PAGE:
Alumna’s desire to learn and help reaches well beyond the classroom
For recent UW-Madison College of Engineering graduate Kaitlin Schluter, the importance of different cultures and perspectives extends well beyond her study abroad trip.
Schluter, who graduated in May 2014 with a degree in Civil Engineering, joined the Peace Corps. In July 2014, she began living in Namibia and teaching secondary science.
According to Schluter, the time she spent abroad in Budapest, Hungary, in fall 2013 solidified her choice to join the Peace Corps.
“It showed me that experiencing and integrating myself 100 percent into a different culture was the right path for me after college,” Schluter says.
Schluter traveled to Budapest through the College of Engineering International Engineering Studies and Programs office. She says the office was great, as they helped ensure that all the classes she took abroad would count towards her degree in the College of Engineering.
In August 2013, Schluter arrived in Budapest, where she participated in Erasmus, a European exchange program. Her participation in Erasmus was unique, as it is a program meant for mostly European students. This made her love the program even more, as she got to meet and study with students from all over the world.
Students in the program had to find their own housing and Schluter chose to live in an apartment in the heart of the city with two students from Portugal and one from Spain.
Schluter said every UW student in the program chose to live with international roommates—and her time living with international roommates only added to her experience in Budapest.
“As an engineer, it was a great experience to hear new perspectives on anything from technology, infrastructure or sustainability challenges to cultural differences” Schluter says. “It opened my eyes to new approaches towards problem solving and the importance of being open to new and different ideas.”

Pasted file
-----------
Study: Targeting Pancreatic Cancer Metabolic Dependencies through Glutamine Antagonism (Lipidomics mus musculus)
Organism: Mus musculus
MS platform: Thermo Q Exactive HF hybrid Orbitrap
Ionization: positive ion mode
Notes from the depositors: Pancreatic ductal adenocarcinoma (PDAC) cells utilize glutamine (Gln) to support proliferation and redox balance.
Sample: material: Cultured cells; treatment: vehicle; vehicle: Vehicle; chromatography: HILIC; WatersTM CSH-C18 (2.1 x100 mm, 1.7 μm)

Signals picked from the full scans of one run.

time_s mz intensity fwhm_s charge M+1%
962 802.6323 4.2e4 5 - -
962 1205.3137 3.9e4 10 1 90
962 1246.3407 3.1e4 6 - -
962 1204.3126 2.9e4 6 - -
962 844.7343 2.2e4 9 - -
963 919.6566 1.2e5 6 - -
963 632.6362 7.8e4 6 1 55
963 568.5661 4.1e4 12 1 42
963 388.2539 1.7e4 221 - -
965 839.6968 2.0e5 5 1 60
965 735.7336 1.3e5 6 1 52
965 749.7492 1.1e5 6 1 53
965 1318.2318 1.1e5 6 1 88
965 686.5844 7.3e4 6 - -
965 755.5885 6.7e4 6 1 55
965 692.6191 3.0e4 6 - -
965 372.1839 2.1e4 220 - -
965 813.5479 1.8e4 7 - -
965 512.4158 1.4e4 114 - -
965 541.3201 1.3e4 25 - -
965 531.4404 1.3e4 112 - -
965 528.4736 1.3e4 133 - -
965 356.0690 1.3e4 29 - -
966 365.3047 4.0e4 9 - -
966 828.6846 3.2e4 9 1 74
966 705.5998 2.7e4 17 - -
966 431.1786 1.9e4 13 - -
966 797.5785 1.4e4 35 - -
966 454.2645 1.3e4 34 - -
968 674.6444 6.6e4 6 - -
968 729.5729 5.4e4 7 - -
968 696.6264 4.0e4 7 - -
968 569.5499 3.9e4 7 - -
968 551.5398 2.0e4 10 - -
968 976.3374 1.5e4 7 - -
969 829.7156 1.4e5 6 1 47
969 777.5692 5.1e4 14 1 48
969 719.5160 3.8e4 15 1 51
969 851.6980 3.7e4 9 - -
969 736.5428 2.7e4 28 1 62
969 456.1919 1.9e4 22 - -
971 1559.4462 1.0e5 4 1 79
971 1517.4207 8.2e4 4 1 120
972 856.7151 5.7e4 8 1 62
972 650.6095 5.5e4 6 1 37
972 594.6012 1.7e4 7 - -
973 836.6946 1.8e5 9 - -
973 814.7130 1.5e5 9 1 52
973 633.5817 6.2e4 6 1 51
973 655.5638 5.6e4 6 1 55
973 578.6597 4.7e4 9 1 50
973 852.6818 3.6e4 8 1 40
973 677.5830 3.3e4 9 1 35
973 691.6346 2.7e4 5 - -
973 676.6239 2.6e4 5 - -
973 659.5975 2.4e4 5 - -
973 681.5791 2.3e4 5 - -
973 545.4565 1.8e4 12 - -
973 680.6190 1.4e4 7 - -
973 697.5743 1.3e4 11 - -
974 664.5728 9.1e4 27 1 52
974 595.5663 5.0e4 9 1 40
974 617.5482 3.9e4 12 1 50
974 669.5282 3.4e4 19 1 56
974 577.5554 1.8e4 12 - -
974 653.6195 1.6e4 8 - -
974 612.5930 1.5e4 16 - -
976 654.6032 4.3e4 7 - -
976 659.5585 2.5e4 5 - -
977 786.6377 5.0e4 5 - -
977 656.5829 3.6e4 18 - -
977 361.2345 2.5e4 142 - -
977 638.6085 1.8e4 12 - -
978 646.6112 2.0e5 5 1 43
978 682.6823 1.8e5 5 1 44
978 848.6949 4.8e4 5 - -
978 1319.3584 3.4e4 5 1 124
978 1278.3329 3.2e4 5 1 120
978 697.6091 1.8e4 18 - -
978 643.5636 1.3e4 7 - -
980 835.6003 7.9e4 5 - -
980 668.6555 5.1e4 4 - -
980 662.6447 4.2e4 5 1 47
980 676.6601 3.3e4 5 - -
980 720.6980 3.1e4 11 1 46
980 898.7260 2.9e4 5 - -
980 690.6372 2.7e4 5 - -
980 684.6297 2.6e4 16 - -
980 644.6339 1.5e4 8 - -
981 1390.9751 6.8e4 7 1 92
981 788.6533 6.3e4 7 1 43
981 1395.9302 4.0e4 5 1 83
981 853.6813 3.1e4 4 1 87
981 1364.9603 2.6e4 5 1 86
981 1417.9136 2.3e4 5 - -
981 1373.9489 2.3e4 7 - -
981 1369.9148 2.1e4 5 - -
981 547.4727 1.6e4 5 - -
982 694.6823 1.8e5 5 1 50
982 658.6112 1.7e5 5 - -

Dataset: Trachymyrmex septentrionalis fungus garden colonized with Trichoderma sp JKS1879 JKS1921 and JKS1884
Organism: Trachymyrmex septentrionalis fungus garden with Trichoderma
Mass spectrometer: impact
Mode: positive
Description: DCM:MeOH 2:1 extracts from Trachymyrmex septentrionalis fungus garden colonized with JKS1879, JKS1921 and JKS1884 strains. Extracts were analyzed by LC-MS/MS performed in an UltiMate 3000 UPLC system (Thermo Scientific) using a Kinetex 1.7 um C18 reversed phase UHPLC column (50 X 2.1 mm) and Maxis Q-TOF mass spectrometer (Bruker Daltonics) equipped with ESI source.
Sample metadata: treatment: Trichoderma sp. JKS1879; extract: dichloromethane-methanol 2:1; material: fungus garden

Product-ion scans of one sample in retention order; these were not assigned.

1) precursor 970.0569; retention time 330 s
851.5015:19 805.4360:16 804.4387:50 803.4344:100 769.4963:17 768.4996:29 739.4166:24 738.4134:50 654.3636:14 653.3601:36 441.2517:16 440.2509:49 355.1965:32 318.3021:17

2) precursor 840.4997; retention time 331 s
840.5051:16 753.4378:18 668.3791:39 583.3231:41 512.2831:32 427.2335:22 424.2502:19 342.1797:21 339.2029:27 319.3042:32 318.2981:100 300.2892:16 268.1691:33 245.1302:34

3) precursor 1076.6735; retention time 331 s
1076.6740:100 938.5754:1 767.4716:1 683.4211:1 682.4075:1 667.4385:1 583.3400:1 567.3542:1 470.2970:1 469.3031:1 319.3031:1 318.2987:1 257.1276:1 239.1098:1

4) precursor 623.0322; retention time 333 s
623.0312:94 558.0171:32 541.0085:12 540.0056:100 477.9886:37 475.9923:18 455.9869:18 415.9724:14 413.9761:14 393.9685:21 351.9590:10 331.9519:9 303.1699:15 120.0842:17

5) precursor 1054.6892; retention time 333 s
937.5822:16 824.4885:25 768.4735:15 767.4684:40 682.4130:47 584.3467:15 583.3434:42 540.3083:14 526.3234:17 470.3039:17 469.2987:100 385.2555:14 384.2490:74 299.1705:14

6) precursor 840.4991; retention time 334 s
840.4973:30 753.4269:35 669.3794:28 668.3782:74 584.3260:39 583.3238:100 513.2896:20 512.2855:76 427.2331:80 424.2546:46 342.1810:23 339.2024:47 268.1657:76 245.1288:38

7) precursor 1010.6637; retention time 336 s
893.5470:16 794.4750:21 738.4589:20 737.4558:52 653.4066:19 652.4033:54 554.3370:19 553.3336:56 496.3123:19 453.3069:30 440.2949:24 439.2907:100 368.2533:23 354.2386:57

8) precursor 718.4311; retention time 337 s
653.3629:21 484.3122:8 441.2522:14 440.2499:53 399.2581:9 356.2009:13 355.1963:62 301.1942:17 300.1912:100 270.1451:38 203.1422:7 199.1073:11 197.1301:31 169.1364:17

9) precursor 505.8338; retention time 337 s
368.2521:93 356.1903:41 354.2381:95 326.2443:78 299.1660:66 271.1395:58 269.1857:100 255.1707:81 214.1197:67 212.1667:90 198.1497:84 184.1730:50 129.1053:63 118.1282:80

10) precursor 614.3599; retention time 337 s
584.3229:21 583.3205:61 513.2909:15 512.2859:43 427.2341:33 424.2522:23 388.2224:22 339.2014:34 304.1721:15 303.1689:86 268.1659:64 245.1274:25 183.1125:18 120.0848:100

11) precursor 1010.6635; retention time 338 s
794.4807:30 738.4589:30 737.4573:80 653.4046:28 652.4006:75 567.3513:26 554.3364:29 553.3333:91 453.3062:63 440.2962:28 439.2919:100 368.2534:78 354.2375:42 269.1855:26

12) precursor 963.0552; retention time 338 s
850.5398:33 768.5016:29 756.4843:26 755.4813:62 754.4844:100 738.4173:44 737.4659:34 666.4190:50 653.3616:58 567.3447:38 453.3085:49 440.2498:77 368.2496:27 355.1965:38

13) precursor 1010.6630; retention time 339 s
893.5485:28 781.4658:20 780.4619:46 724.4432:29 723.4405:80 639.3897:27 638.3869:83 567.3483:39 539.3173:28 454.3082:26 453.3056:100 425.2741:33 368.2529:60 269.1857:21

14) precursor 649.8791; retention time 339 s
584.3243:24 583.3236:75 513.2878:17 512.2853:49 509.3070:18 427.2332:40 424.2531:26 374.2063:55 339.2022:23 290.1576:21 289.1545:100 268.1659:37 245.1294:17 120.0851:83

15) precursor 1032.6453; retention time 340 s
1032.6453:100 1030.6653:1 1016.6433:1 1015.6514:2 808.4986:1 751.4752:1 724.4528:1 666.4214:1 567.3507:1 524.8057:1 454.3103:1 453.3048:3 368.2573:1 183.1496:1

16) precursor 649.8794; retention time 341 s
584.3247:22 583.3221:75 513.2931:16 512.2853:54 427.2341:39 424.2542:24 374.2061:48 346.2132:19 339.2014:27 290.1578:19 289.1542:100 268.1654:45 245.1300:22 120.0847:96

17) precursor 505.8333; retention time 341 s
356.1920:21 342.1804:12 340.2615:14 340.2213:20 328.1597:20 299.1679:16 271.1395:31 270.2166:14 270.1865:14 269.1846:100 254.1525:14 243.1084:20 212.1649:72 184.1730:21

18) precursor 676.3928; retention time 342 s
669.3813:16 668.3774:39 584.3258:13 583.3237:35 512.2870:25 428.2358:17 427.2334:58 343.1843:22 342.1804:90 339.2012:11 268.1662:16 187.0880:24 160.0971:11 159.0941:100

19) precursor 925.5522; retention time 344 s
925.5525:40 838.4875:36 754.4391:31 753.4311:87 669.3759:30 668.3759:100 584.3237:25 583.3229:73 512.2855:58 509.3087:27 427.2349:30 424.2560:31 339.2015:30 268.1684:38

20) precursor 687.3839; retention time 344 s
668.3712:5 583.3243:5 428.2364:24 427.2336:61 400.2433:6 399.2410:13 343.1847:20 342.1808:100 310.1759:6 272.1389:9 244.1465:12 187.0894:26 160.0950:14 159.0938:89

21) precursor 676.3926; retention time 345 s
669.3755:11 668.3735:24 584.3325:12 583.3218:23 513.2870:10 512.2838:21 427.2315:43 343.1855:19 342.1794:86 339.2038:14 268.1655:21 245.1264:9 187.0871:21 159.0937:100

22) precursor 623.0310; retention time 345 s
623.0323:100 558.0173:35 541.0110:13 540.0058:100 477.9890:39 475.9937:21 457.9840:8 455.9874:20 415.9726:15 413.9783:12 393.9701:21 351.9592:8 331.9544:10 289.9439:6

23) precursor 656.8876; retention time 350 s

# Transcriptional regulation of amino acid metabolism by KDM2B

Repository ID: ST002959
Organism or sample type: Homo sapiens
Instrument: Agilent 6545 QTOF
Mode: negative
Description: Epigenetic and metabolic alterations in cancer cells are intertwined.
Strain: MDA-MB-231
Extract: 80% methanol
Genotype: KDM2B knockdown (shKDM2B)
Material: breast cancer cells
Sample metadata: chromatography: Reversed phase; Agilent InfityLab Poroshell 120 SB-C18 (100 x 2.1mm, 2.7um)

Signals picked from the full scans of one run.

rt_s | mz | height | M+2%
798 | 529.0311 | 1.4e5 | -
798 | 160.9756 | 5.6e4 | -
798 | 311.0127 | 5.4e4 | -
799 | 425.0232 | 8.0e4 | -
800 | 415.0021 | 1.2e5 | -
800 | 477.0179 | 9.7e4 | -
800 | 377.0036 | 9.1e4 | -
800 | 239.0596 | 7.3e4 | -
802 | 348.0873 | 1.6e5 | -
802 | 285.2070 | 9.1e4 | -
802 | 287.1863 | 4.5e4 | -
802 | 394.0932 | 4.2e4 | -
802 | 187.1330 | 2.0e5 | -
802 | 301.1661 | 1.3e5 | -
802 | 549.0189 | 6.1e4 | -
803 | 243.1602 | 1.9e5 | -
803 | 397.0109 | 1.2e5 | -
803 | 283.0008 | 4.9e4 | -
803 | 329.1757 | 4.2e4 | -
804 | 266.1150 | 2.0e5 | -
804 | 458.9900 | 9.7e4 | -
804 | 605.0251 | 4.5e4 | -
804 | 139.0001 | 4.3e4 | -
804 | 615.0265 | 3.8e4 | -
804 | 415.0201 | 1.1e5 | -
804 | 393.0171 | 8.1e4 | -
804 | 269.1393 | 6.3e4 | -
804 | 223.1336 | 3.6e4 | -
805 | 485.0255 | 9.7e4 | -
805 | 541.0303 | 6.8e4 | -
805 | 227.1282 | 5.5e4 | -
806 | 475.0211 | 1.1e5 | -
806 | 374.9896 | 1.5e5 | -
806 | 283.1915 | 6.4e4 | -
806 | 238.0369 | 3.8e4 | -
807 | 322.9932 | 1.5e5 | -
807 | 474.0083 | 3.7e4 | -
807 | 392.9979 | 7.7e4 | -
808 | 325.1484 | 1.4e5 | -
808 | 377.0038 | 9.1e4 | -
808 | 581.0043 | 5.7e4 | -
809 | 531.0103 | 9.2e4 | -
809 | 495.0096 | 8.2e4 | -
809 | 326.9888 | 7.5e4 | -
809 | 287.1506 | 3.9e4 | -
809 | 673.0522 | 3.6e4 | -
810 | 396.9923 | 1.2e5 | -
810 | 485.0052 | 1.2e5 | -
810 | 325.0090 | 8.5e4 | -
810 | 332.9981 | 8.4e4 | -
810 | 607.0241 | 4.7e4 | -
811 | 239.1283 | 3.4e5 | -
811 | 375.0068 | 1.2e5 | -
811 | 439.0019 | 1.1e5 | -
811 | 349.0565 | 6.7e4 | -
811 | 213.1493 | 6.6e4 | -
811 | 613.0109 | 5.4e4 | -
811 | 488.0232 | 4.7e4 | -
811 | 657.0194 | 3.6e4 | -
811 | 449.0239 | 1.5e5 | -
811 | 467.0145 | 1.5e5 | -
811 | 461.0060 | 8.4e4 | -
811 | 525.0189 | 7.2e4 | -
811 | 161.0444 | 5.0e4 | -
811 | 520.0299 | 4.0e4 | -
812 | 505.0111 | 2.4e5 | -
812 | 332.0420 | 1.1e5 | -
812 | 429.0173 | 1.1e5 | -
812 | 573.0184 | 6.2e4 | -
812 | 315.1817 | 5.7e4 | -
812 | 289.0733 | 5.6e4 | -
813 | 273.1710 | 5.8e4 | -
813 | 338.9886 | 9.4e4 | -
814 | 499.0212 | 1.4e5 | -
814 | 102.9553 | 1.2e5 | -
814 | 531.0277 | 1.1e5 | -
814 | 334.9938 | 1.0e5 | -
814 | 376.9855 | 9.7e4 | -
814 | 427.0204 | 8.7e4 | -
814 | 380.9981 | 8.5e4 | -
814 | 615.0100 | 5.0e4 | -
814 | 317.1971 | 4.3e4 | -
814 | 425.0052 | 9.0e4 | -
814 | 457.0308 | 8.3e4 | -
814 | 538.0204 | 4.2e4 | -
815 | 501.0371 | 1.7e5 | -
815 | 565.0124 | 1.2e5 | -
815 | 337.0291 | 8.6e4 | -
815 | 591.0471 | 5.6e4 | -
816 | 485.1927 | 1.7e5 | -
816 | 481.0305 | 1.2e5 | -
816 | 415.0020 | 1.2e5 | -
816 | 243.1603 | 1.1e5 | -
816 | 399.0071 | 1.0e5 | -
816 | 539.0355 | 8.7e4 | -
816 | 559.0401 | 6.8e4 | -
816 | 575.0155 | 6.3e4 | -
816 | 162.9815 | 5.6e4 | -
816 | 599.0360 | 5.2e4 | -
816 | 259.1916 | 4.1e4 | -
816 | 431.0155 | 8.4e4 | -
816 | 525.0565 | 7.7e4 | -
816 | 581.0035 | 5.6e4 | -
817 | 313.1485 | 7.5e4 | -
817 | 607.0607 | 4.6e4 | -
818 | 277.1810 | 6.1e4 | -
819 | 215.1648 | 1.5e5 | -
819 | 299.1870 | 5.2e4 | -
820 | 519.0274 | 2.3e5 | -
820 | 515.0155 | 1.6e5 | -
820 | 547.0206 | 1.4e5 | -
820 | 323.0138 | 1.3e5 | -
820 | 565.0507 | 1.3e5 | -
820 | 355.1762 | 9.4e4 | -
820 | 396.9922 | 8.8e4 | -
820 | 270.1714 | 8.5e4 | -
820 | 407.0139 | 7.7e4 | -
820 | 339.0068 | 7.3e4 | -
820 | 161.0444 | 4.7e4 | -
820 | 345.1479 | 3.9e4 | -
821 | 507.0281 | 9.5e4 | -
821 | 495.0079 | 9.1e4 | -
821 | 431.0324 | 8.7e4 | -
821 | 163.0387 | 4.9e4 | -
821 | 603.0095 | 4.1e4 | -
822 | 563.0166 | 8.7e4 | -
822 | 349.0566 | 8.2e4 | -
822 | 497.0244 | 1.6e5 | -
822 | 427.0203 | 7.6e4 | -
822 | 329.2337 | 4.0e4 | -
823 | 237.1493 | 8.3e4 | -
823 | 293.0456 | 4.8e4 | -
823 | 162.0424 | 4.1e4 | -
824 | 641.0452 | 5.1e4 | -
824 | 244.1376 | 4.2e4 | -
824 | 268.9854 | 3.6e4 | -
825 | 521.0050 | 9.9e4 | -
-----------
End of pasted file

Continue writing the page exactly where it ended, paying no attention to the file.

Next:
Schluter’s small classes in Budapest also fostered this type of dialogue. She took courses with Erasmus students. Her construction management class allowed her to learn how people across Europe approached and handled construction.
For Schluter, it was all about perspective. By spending time with students from all over, she was able to understand different outlooks on the world.
Outside of the classroom, she and other students would walk around the city, have picnics in the park and travel to neighboring cities.
“We would talk to the locals, try new food and ask about life in the city,” Schluter says.
Schluter also had the opportunity to travel before and after she studied in Budapest. She visited Vienna, Prague, Krakow, Spain, Italy, Copenhagen, Denmark, Sweden and hiked in the High Tatras Mountains in Slovakia. However, it was important to Schluter that she spend most of her weekends in Budapest throughout the semester, allowing her to get to know the city where she studied.
Her favorite memory was from the middle of the semester, when she and 40 other friends, only six of whom were American, gathered to celebrate an American Thanksgiving.
Each student prepared a different dish. Schluter was so happy to be able to share Thanksgiving with her international friends.
“It was a nice exchange of traditions,” Schluter says.
For Schluter, learning to appreciate different cultures is key.
“People were so intrigued to learn about different cultures,” Schluter says about the people she encountered in Budapest. “It made me want to continue exploring new cultures and make an effort to learn the local languages.”
This is an idea that has always been extremely important to Schluter. While at UW-Madison, Schluter was extremely involved in the student organization Engineers Without Borders, which sends students around the globe to design and implement sustainable engineering solutions to community driven challenges. She traveled to Rwanda three times and acted as a project manager for two of the trips there. “I saw how much a civil engineering degree can really do,” Schluter says.
Whether in Rwanda, Budapest, Namibia or anywhere else in the world, Schluter aims to couple her cultural interest with her desire to serve people. “I want to give back and experience how people live with what they have—and if the skills I’ve learned can be of help, I want to contribute them," she says.